In January, 2016, she made the first commercial wine product.
Uwamariya sells a small bottle (375ml) of beetroot wine at Rwf1,500, and a 750-millilitre bottle for Rwf3,000. But, for the wine that has been in store for over nine months, the price more than doubles.
For grape wine, a small bottle goes for Rwf2,000, while a bigger one costs Rwf4,000. But prices also vary depending on its time on the shelf.
She buys grape fruits at between Rwf2,400 and Rwf2,800 in Rwanda, and Rwf1,000 to Rwf1,500 in Uganda.
Impacting the community
The Rubavu District vice-mayor for social affairs, Marie Grace Uwampayizina, says Uwamariya is a good example of how young people, especially girls, can be self-reliant.
“We consider her a very important person. For instance, there is when beetroot used to lack market, but now, it has a ready market as she needs the beetroot in her business. She is playing a big role in the progress of the beet farmers,” she says.
“We realise that as a person who is in the National Youth Council [at the district level], she will be a role model to many youth in terms of job creation,” Uwampayizina notes, adding that Uwamariya supports several needy children with scholastic materials.
Marie Laurence Kabera, one of Uwamariya’s workers, says she was jobless before Uwamariya took her up and used to depend on her husband for everything.
“This girl has been of great help to us. Thanks to the monthly remuneration I get from working here, I have some livestock now. The nutrition of my children has improved because I can now afford to buy milk and porridge flour. My living conditions have improved,” says the mother of two.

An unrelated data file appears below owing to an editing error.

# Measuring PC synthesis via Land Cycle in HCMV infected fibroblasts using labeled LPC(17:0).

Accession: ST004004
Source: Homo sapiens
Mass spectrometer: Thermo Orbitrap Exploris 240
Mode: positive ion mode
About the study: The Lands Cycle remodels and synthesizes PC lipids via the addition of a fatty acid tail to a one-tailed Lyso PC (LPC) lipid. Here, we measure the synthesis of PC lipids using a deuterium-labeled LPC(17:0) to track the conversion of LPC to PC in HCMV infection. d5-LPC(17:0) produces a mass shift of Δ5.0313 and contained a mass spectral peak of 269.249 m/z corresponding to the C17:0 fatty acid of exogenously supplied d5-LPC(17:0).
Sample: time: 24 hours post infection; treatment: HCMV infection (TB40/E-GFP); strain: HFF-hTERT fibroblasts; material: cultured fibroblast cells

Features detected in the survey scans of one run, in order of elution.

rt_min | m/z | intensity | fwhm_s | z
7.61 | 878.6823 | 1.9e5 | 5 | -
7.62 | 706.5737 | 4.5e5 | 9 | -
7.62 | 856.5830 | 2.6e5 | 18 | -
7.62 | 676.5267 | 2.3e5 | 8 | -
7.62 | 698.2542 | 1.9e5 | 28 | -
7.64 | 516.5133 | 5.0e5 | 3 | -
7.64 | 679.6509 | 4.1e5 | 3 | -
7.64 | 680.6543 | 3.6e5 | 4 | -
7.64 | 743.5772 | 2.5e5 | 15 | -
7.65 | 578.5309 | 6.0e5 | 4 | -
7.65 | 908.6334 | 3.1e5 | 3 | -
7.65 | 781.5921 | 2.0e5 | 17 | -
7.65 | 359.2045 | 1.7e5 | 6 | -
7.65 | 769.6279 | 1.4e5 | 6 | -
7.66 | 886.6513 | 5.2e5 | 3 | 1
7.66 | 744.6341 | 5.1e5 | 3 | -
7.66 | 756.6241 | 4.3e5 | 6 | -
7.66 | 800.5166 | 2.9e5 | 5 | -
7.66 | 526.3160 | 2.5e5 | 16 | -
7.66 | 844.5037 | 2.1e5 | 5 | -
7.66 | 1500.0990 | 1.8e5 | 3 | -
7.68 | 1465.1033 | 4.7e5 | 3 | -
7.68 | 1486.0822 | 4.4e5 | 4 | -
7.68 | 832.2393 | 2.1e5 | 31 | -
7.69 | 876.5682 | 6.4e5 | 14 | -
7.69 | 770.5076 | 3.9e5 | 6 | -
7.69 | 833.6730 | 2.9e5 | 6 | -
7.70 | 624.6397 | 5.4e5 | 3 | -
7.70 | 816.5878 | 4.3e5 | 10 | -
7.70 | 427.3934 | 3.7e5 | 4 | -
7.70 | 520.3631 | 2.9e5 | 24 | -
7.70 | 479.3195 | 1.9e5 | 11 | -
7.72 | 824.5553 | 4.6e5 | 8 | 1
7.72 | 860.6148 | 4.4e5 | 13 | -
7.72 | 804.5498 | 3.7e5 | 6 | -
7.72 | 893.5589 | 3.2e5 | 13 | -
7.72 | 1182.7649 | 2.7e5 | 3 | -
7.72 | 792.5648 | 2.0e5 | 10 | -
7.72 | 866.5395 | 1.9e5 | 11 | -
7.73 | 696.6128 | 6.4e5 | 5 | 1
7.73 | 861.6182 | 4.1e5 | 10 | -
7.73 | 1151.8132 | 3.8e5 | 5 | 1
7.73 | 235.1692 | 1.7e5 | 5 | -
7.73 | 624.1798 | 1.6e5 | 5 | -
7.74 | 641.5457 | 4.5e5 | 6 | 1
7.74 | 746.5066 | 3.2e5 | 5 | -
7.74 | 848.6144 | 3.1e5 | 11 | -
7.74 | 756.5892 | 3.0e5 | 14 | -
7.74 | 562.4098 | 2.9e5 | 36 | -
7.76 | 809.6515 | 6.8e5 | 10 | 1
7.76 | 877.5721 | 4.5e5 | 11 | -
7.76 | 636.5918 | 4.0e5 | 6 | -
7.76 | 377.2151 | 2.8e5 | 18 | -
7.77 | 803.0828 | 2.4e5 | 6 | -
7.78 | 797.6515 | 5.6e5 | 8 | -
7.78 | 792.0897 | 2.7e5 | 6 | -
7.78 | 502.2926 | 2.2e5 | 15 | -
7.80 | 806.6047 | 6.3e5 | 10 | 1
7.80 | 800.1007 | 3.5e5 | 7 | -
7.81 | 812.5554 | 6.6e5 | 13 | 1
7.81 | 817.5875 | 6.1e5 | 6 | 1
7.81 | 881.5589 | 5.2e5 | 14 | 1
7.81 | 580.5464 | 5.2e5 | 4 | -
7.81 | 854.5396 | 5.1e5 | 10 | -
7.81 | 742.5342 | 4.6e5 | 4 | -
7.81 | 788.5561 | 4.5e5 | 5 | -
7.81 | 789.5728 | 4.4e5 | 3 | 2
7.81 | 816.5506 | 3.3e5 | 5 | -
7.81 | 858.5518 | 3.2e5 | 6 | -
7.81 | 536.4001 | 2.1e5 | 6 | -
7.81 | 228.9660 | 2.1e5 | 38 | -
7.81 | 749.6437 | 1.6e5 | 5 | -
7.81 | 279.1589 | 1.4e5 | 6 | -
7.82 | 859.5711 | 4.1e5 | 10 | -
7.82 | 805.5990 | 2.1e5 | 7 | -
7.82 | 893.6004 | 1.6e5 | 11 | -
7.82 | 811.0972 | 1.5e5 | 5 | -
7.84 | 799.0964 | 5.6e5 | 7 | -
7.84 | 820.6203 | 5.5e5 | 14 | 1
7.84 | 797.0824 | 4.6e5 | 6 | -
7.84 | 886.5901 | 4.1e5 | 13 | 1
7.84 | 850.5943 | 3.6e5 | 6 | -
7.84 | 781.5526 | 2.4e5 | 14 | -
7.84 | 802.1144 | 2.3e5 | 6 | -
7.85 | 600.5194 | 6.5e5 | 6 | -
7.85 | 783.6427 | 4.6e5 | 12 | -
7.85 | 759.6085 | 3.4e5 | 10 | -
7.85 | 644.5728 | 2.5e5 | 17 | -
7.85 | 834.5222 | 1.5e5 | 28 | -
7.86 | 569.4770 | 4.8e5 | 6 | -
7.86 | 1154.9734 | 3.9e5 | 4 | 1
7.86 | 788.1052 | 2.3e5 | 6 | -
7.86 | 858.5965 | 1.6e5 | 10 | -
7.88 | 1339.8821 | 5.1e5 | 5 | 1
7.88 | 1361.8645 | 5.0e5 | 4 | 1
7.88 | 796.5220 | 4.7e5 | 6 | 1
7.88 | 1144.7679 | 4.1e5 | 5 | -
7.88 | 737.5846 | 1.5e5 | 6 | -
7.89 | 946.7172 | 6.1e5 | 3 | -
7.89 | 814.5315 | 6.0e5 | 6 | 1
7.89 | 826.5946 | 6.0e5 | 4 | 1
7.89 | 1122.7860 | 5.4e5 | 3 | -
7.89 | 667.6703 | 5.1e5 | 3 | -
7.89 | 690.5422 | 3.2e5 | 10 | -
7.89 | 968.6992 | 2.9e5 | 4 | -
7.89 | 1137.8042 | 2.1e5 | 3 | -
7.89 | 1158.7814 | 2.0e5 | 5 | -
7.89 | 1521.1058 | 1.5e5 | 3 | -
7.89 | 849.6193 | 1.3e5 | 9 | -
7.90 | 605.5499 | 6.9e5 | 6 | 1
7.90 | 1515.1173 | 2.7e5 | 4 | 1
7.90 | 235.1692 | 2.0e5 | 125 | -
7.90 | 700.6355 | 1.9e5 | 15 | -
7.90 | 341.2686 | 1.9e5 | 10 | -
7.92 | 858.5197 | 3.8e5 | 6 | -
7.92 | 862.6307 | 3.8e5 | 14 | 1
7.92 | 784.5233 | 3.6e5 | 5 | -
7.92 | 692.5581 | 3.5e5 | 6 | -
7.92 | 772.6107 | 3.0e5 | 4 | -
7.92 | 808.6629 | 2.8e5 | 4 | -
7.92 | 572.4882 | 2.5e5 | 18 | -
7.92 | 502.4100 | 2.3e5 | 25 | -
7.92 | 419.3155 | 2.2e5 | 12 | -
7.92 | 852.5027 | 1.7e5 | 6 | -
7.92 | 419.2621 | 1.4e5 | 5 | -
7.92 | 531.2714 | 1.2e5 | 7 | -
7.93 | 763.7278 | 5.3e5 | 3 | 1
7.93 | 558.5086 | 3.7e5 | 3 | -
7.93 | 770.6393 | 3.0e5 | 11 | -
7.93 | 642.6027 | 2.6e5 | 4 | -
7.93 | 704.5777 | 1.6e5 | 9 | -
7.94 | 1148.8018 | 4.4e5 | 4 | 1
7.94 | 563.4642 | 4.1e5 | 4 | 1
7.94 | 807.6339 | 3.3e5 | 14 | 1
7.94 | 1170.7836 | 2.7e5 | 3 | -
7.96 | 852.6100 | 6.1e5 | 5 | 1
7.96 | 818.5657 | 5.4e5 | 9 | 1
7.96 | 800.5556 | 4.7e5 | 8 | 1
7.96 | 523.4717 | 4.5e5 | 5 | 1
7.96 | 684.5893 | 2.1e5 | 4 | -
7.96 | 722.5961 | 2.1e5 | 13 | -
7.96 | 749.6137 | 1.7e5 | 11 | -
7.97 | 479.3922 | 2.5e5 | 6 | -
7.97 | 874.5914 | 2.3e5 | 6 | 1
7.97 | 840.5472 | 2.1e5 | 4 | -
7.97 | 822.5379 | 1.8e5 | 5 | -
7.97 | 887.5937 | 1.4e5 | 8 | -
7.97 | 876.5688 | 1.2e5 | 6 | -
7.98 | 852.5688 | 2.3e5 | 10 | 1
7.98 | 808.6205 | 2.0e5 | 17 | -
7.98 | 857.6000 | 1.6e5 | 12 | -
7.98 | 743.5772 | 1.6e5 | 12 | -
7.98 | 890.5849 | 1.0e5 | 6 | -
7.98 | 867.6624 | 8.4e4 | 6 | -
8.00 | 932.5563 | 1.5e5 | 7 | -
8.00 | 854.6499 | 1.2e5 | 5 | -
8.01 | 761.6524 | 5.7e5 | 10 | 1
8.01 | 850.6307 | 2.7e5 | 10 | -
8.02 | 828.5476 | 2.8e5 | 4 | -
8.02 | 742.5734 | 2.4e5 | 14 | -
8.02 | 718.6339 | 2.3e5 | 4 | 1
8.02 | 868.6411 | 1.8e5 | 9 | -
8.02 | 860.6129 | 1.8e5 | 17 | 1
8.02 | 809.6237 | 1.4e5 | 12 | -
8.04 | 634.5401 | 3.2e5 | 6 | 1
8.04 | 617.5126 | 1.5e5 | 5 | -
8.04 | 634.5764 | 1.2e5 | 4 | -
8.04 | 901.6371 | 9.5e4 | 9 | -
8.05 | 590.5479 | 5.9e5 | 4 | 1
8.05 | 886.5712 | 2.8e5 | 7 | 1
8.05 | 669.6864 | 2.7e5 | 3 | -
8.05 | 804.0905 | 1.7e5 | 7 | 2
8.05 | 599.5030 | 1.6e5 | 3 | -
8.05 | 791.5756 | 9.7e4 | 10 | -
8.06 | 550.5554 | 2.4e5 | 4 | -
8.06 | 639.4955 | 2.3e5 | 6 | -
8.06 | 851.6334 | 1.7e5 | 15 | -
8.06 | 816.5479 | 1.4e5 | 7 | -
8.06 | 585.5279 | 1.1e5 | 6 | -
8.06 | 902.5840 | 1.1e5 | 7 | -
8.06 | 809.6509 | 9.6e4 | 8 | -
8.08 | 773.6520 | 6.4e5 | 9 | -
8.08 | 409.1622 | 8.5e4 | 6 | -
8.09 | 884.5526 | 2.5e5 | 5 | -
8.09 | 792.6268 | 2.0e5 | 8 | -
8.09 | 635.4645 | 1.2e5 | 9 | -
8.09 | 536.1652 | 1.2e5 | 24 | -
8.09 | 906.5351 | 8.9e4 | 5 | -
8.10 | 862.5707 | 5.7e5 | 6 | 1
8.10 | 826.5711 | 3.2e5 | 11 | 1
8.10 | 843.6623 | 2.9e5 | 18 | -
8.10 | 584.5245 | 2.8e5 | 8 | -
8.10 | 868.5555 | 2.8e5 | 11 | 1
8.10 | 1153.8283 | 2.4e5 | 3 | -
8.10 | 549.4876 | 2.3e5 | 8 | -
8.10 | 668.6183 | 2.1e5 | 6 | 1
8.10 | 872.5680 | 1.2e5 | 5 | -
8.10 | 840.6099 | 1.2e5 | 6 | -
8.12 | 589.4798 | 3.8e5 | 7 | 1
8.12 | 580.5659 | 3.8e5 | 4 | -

High demand for Uwamariya’s wine
Uwamariya says the demand for her wine is too high.
“There are people in Kigali who call me asking me to supply them with the beverage but my production is not enough to meet all the demand,” she says, adding that some of her customers come from DR Congo.
“Sometimes I have orders for wedding ceremonies. The major ones have been two, one where I delivered 600 bottles, and the other 300 bottles.”
Uwamariya’s wine has gained popularity.
“For me, her wine is tastier than the red wine imported from countries like South Africa and is more affordable,” says Sezibera Dusengumuremyi, a local resident.
Challenges facing her business
Uwamariya says she wants to expand her business but expresses concerns over the fact she’s yet to own a processing factory and acquire a standards mark from Rwanda Standards Board to enable her sell her products outside Rwanda.
She also grows her own beet but on a small-scale, and spoke of the need to own a large plantation to reduce the expenses on raw materials.
Another challenge is lack of proper means (automobile) to transport large quantities of wine to her customers in distant places.
During the last year’s National Dialogue Council (Umushyikirano), Uwamariya requested for support to expand her market base. She also asked for help to go for study visits to countries with advanced wine making industry to learn new techniques.
Uwampayizina says the district leadership will continue to offer her technical advice and link her with finical institutions so that her business can grow further.